QUESTION: Hi Martin,
I am a long time reader of your blog and a big fan of the tools that you have developed for investors. Thanks for all that you do and I wanted to reach out and ask about your opinion of the thesis that ——- outlines for the IMF implementing SDRs as world money during the next downturn? This type of scenario seems to make sense considering the current balance sheets of central banks and the current lack of demand for EU debt.
ANSWER: I was in a discussion about that back in the 1980s (see the response from the White House rejecting SDRs). That was a day before the IMF became so corrupt. That was rejected countless times. The entire problem still stems from the cross-currency borrowing by nations. Even if the emerging markets borrowed in SDRs instead of US dollars, it really would not alter the world money system nor prevent a crash at the hand of a Sovereign Debt Crisis. What it would do is simply relieve the dollar marginally. The problem would emerge on how do you manage such a system. As long as governments issue debt, then once they issue that debt in ANY currency other than their own, RISK enters the game.
Even if we switched the reserve currency from the dollar to the SDR, the ONLY way to enforce it would be to restrict currency. For example, I could NOT issue a bond in Japanese yen for years and sell it to you in Canada without it being approved by the Japanese Ministry of Finance. China still has currency controls where its people have to ask permission to send money out of the country. The only way to enforce an EXCLUSIVE SDR reserve currency would be for all debt to be denominated in SDRs. However, then every country would still have the risk of their currency fluctuating against the SDR.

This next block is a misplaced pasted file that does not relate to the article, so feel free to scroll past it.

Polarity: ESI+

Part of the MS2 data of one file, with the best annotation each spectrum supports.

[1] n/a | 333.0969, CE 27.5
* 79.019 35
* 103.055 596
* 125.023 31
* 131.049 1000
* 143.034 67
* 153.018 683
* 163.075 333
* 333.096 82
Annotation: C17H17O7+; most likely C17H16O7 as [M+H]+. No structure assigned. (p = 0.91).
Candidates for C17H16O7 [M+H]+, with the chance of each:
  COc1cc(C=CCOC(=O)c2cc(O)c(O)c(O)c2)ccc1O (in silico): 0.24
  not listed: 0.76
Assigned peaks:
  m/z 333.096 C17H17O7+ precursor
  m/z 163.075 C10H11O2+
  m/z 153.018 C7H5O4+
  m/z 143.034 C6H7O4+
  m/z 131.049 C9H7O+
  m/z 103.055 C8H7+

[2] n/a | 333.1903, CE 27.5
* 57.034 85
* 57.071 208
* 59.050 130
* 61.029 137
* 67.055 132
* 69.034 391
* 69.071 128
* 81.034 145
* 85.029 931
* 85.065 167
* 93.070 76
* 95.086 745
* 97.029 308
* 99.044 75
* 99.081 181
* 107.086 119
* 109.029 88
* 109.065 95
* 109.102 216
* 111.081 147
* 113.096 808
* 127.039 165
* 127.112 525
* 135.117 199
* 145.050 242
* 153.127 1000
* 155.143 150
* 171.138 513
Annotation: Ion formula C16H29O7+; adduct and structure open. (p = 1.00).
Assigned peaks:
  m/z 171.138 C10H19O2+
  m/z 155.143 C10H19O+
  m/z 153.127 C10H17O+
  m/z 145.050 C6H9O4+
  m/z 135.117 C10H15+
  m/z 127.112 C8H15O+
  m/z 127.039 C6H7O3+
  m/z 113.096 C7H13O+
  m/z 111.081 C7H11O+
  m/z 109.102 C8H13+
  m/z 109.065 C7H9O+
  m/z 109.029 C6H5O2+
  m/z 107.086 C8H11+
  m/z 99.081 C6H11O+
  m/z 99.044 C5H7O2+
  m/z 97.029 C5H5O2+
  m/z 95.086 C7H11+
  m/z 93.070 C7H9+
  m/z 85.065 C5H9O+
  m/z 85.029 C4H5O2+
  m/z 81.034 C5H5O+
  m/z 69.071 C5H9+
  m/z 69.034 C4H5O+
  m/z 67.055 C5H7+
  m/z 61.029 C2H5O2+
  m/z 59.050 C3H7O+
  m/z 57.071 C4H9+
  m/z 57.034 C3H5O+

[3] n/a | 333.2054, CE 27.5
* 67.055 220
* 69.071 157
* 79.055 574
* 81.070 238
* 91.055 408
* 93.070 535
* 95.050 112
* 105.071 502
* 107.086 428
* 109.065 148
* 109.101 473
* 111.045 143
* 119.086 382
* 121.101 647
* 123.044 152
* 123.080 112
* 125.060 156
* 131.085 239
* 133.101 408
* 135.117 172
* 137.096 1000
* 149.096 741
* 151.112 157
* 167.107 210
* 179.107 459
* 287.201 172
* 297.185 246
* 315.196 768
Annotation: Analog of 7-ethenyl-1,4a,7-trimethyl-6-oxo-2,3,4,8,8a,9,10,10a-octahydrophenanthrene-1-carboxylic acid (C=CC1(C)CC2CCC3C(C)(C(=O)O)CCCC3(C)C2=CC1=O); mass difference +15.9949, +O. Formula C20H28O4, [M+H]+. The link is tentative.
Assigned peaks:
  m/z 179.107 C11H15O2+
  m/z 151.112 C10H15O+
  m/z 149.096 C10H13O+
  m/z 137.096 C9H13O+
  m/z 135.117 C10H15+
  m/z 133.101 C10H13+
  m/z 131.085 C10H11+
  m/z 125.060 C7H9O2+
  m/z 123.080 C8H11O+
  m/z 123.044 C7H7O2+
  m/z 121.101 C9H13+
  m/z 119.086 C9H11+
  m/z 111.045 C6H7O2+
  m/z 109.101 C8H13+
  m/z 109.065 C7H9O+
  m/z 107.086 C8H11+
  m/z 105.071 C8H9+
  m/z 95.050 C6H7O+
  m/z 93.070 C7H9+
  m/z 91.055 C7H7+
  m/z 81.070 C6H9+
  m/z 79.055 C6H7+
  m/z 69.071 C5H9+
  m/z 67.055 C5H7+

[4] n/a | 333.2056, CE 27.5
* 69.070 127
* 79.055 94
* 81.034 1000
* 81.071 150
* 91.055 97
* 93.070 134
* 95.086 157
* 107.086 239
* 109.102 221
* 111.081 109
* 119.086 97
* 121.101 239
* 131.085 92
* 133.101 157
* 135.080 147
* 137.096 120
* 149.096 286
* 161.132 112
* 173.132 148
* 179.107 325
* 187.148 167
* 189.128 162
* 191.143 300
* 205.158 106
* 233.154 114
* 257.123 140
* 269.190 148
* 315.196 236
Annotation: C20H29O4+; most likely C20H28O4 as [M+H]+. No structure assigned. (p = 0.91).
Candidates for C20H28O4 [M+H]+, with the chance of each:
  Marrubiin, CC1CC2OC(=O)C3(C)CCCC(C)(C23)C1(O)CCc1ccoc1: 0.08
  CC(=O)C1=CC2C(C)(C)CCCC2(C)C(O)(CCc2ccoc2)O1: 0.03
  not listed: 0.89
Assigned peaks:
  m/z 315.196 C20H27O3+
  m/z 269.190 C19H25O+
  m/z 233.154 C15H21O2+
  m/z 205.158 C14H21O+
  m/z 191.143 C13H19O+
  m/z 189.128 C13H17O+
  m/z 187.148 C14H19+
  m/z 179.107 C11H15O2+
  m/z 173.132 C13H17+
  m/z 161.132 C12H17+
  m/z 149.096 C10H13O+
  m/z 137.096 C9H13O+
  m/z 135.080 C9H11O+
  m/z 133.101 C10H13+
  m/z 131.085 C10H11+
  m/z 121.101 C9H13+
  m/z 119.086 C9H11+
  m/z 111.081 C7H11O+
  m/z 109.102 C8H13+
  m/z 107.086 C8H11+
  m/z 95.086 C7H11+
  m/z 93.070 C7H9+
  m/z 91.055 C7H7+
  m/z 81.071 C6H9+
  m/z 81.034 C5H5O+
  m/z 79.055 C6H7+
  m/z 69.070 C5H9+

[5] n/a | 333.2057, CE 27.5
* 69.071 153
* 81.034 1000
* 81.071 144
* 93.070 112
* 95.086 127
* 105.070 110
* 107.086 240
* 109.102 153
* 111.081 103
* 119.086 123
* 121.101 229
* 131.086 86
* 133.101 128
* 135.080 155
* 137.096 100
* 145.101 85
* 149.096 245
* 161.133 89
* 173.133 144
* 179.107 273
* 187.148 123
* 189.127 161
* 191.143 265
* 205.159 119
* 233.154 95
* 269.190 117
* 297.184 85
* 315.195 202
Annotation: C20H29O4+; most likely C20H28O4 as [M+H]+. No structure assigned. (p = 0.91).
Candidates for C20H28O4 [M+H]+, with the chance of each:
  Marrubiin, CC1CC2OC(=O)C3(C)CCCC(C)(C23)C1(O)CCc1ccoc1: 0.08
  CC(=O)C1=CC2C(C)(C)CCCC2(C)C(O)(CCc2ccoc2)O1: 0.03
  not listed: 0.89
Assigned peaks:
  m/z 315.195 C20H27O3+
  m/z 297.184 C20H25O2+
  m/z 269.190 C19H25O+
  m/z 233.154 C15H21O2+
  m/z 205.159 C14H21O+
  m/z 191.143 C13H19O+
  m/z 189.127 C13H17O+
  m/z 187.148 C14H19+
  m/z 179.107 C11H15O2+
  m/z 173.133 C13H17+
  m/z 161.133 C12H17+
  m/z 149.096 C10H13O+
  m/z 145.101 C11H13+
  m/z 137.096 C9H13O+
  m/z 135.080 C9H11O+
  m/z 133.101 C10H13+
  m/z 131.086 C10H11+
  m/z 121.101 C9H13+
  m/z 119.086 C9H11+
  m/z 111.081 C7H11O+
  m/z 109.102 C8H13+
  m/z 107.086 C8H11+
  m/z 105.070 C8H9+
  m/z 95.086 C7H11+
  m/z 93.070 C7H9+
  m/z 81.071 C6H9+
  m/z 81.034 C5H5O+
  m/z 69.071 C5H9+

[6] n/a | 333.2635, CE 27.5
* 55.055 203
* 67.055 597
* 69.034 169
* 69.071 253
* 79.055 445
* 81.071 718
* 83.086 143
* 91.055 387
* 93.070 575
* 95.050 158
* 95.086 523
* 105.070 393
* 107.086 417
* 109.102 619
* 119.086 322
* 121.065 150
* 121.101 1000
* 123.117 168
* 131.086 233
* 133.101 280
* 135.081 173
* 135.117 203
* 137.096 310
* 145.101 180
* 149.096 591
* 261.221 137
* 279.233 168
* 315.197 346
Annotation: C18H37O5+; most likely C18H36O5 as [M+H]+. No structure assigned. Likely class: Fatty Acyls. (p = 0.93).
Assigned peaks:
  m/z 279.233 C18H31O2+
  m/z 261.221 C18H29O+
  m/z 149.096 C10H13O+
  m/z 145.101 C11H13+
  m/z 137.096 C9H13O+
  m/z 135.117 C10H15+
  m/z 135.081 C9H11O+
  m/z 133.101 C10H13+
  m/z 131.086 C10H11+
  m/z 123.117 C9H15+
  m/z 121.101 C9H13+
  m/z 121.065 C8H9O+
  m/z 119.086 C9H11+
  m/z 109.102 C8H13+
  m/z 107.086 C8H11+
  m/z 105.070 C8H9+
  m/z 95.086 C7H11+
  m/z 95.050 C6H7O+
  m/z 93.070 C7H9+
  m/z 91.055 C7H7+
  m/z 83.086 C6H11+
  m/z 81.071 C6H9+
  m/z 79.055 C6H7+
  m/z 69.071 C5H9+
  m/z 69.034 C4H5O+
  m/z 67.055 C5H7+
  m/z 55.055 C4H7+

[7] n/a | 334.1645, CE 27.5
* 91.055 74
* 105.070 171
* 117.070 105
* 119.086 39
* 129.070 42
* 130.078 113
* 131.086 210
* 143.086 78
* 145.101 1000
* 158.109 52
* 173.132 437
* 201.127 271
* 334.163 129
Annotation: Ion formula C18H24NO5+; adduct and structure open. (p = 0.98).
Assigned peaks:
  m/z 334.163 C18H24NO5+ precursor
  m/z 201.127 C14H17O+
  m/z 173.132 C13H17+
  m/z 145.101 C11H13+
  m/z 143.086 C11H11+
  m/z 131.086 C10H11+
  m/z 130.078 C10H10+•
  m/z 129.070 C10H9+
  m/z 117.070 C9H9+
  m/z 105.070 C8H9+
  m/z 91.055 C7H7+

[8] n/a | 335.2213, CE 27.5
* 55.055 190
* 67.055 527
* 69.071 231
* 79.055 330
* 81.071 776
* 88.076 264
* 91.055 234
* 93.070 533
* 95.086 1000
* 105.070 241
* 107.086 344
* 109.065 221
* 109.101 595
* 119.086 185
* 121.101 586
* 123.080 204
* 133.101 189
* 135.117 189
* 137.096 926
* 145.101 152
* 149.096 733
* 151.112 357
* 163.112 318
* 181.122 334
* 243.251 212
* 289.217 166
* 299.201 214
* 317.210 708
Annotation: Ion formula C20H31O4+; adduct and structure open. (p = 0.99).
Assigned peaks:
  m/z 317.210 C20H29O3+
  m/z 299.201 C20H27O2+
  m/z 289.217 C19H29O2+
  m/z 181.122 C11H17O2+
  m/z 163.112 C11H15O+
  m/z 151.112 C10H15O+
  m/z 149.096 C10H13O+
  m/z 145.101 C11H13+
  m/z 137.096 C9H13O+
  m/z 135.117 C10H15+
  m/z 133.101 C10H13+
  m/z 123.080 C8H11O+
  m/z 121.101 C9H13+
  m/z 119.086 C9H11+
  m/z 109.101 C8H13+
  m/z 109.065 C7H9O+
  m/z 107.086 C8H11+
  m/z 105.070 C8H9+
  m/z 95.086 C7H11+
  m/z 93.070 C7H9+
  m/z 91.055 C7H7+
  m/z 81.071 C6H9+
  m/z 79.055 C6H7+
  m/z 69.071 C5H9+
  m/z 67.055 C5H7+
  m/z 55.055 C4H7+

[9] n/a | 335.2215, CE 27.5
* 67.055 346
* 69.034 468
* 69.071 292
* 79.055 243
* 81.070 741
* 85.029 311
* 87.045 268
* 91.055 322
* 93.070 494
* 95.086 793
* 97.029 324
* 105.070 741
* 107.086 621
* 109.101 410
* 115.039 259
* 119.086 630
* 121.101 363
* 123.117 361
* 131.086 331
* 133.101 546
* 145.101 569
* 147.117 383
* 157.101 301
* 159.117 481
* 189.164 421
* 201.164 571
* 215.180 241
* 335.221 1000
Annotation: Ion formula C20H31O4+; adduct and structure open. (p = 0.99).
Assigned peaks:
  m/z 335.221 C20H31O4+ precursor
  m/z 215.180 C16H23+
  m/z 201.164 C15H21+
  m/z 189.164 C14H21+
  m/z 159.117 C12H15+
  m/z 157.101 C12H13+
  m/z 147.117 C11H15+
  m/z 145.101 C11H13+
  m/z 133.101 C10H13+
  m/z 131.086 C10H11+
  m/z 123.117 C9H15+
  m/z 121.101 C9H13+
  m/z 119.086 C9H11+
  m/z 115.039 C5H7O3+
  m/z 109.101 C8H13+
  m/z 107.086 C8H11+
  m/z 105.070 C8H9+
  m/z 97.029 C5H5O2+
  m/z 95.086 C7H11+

The only way to practically reduce the risk is to prohibit governments from issuing debt in any currency but their own. That introduces yet another problem. Many pensions bought emerging market debt to get the higher yield, but they did so because they issued that debt in dollars to attract foreign buyers. As the dollar rises and rates rise, the value of emerging market debt declines and the risk of default rises as the US dollar rallies.
So you see, if we are really talking about revising the world monetary system, it is going to be far more complicated than simply replacing the dollar with SDR, gold, or clamshells as they issued during currency crisis of 1933.